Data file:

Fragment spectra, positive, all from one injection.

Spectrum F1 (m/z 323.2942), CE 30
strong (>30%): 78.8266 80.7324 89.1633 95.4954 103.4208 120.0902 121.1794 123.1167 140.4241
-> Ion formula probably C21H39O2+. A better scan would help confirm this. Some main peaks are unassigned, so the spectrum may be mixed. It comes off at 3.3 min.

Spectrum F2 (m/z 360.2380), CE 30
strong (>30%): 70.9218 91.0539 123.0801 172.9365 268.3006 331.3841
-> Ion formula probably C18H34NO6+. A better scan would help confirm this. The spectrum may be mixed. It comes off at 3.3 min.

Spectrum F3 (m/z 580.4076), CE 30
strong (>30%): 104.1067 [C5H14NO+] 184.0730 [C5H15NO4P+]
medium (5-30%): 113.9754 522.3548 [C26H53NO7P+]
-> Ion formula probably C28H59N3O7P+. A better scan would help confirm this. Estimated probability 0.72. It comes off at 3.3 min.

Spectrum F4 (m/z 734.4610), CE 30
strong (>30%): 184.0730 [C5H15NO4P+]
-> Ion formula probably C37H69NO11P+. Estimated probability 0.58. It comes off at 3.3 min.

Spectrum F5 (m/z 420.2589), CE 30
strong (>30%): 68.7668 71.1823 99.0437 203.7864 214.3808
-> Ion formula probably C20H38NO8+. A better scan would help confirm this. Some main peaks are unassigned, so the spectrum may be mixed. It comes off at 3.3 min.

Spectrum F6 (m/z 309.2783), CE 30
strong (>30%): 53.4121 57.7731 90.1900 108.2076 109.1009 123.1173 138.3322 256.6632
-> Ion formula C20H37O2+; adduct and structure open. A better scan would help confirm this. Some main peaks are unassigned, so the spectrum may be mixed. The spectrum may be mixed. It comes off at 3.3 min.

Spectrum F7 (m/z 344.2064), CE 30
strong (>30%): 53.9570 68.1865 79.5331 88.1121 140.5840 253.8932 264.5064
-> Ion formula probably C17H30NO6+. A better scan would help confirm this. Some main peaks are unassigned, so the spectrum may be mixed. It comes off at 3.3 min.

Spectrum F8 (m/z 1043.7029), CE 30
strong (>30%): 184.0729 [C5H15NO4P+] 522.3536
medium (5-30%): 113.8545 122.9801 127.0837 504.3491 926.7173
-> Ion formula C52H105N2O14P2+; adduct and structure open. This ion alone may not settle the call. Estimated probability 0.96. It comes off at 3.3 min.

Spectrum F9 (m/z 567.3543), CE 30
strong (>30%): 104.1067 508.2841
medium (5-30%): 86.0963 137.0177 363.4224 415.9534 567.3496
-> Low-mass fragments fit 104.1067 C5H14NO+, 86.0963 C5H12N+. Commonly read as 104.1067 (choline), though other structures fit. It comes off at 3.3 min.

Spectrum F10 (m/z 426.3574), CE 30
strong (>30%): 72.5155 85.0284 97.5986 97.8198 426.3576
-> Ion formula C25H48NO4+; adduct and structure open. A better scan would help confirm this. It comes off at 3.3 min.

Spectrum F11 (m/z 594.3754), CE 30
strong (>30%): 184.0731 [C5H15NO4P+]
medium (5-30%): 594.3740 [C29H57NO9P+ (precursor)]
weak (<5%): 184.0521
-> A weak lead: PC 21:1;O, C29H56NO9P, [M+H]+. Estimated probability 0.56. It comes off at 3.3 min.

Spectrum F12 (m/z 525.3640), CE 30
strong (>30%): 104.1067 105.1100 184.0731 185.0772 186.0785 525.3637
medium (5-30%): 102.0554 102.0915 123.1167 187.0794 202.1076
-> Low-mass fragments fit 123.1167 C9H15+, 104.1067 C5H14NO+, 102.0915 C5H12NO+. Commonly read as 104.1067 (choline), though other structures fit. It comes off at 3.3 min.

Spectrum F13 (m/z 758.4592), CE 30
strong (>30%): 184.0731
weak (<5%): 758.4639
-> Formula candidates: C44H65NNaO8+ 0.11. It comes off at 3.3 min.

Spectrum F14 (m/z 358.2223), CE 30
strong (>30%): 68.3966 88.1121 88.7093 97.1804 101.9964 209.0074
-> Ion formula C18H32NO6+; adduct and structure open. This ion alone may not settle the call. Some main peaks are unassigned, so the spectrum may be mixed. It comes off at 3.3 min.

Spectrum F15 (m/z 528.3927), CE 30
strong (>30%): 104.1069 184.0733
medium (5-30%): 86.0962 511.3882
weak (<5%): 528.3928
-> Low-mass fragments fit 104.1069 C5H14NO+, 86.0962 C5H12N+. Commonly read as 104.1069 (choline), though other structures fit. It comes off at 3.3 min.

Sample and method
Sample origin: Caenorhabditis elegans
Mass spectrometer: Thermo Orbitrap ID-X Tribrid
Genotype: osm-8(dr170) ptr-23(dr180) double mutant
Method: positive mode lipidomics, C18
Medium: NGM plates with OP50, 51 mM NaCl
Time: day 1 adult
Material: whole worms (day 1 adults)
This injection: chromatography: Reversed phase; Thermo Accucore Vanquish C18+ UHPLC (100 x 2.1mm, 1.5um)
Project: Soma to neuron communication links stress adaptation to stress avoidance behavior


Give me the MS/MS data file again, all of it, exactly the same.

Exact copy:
Fragment spectra, positive, all from one injection.

Spectrum F1 (m/z 323.2942), CE 30
strong (>30%): 78.8266 80.7324 89.1633 95.4954 103.4208 120.0902 121.1794 123.1167 140.4241
-> Ion formula probably C21H39O2+. A better scan would help confirm this. Some main peaks are unassigned, so the spectrum may be mixed. It comes off at 3.3 min.

Spectrum F2 (m/z 360.2380), CE 30
strong (>30%): 70.9218 91.0539 123.0801 172.9365 268.3006 331.3841
-> Ion formula probably C18H34NO6+. A better scan would help confirm this. The spectrum may be mixed. It comes off at 3.3 min.

Spectrum F3 (m/z 580.4076), CE 30
strong (>30%): 104.1067 [C5H14NO+] 184.0730 [C5H15NO4P+]
medium (5-30%): 113.9754 522.3548 [C26H53NO7P+]
-> Ion formula probably C28H59N3O7P+. A better scan would help confirm this. Estimated probability 0.72. It comes off at 3.3 min.

Spectrum F4 (m/z 734.4610), CE 30
strong (>30%): 184.0730 [C5H15NO4P+]
-> Ion formula probably C37H69NO11P+. Estimated probability 0.58. It comes off at 3.3 min.

Spectrum F5 (m/z 420.2589), CE 30
strong (>30%): 68.7668 71.1823 99.0437 203.7864 214.3808
-> Ion formula probably C20H38NO8+. A better scan would help confirm this. Some main peaks are unassigned, so the spectrum may be mixed. It comes off at 3.3 min.

Spectrum F6 (m/z 309.2783), CE 30
strong (>30%): 53.4121 57.7731 90.1900 108.2076 109.1009 123.1173 138.3322 256.6632
-> Ion formula C20H37O2+; adduct and structure open. A better scan would help confirm this. Some main peaks are unassigned, so the spectrum may be mixed. The spectrum may be mixed. It comes off at 3.3 min.

Spectrum F7 (m/z 344.2064), CE 30
strong (>30%): 53.9570 68.1865 79.5331 88.1121 140.5840 253.8932 264.5064
-> Ion formula probably C17H30NO6+. A better scan would help confirm this. Some main peaks are unassigned, so the spectrum may be mixed. It comes off at 3.3 min.

Spectrum F8 (m/z 1043.7029), CE 30
strong (>30%): 184.0729 [C5H15NO4P+] 522.3536
medium (5-30%): 113.8545 122.9801 127.0837 504.3491 926.7173
-> Ion formula C52H105N2O14P2+; adduct and structure open. This ion alone may not settle the call. Estimated probability 0.96. It comes off at 3.3 min.

Spectrum F9 (m/z 567.3543), CE 30
strong (>30%): 104.1067 508.2841
medium (5-30%): 86.0963 137.0177 363.4224 415.9534 567.3496
-> Low-mass fragments fit 104.1067 C5H14NO+, 86.0963 C5H12N+. Commonly read as 104.1067 (choline), though other structures fit. It comes off at 3.3 min.

Spectrum F10 (m/z 426.3574), CE 30
strong (>30%): 72.5155 85.0284 97.5986 97.8198 426.3576
-> Ion formula C25H48NO4+; adduct and structure open. A better scan would help confirm this. It comes off at 3.3 min.

Spectrum F11 (m/z 594.3754), CE 30
strong (>30%): 184.0731 [C5H15NO4P+]
medium (5-30%): 594.3740 [C29H57NO9P+ (precursor)]
weak (<5%): 184.0521
-> A weak lead: PC 21:1;O, C29H56NO9P, [M+H]+. Estimated probability 0.56. It comes off at 3.3 min.

Spectrum F12 (m/z 525.3640), CE 30
strong (>30%): 104.1067 105.1100 184.0731 185.0772 186.0785 525.3637
medium (5-30%): 102.0554 102.0915 123.1167 187.0794 202.1076
-> Low-mass fragments fit 123.1167 C9H15+, 104.1067 C5H14NO+, 102.0915 C5H12NO+. Commonly read as 104.1067 (choline), though other structures fit. It comes off at 3.3 min.

Spectrum F13 (m/z 758.4592), CE 30
strong (>30%): 184.0731
weak (<5%): 758.4639
-> Formula candidates: C44H65NNaO8+ 0.11. It comes off at 3.3 min.

Spectrum F14 (m/z 358.2223), CE 30
strong (>30%): 68.3966 88.1121 88.7093 97.1804 101.9964 209.0074
-> Ion formula C18H32NO6+; adduct and structure open. This ion alone may not settle the call. Some main peaks are unassigned, so the spectrum may be mixed. It comes off at 3.3 min.

Spectrum F15 (m/z 528.3927), CE 30
strong (>30%): 104.1069 184.0733
medium (5-30%): 86.0962 511.3882
weak (<5%): 528.3928
-> Low-mass fragments fit 104.1069 C5H14NO+, 86.0962 C5H12N+. Commonly read as 104.1069 (choline), though other structures fit. It comes off at 3.3 min.

Sample and method
Sample origin: Caenorhabditis elegans
Mass spectrometer: Thermo Orbitrap ID-X Tribrid
Genotype: osm-8(dr170) ptr-23(dr180) double mutant
Method: positive mode lipidomics, C18
Medium: NGM plates with OP50, 51 mM NaCl
Time: day 1 adult
Material: whole worms (day 1 adults)
This injection: chromatography: Reversed phase; Thermo Accucore Vanquish C18+ UHPLC (100 x 2.1mm, 1.5um)
Project: Soma to neuron communication links stress adaptation to stress avoidance behavior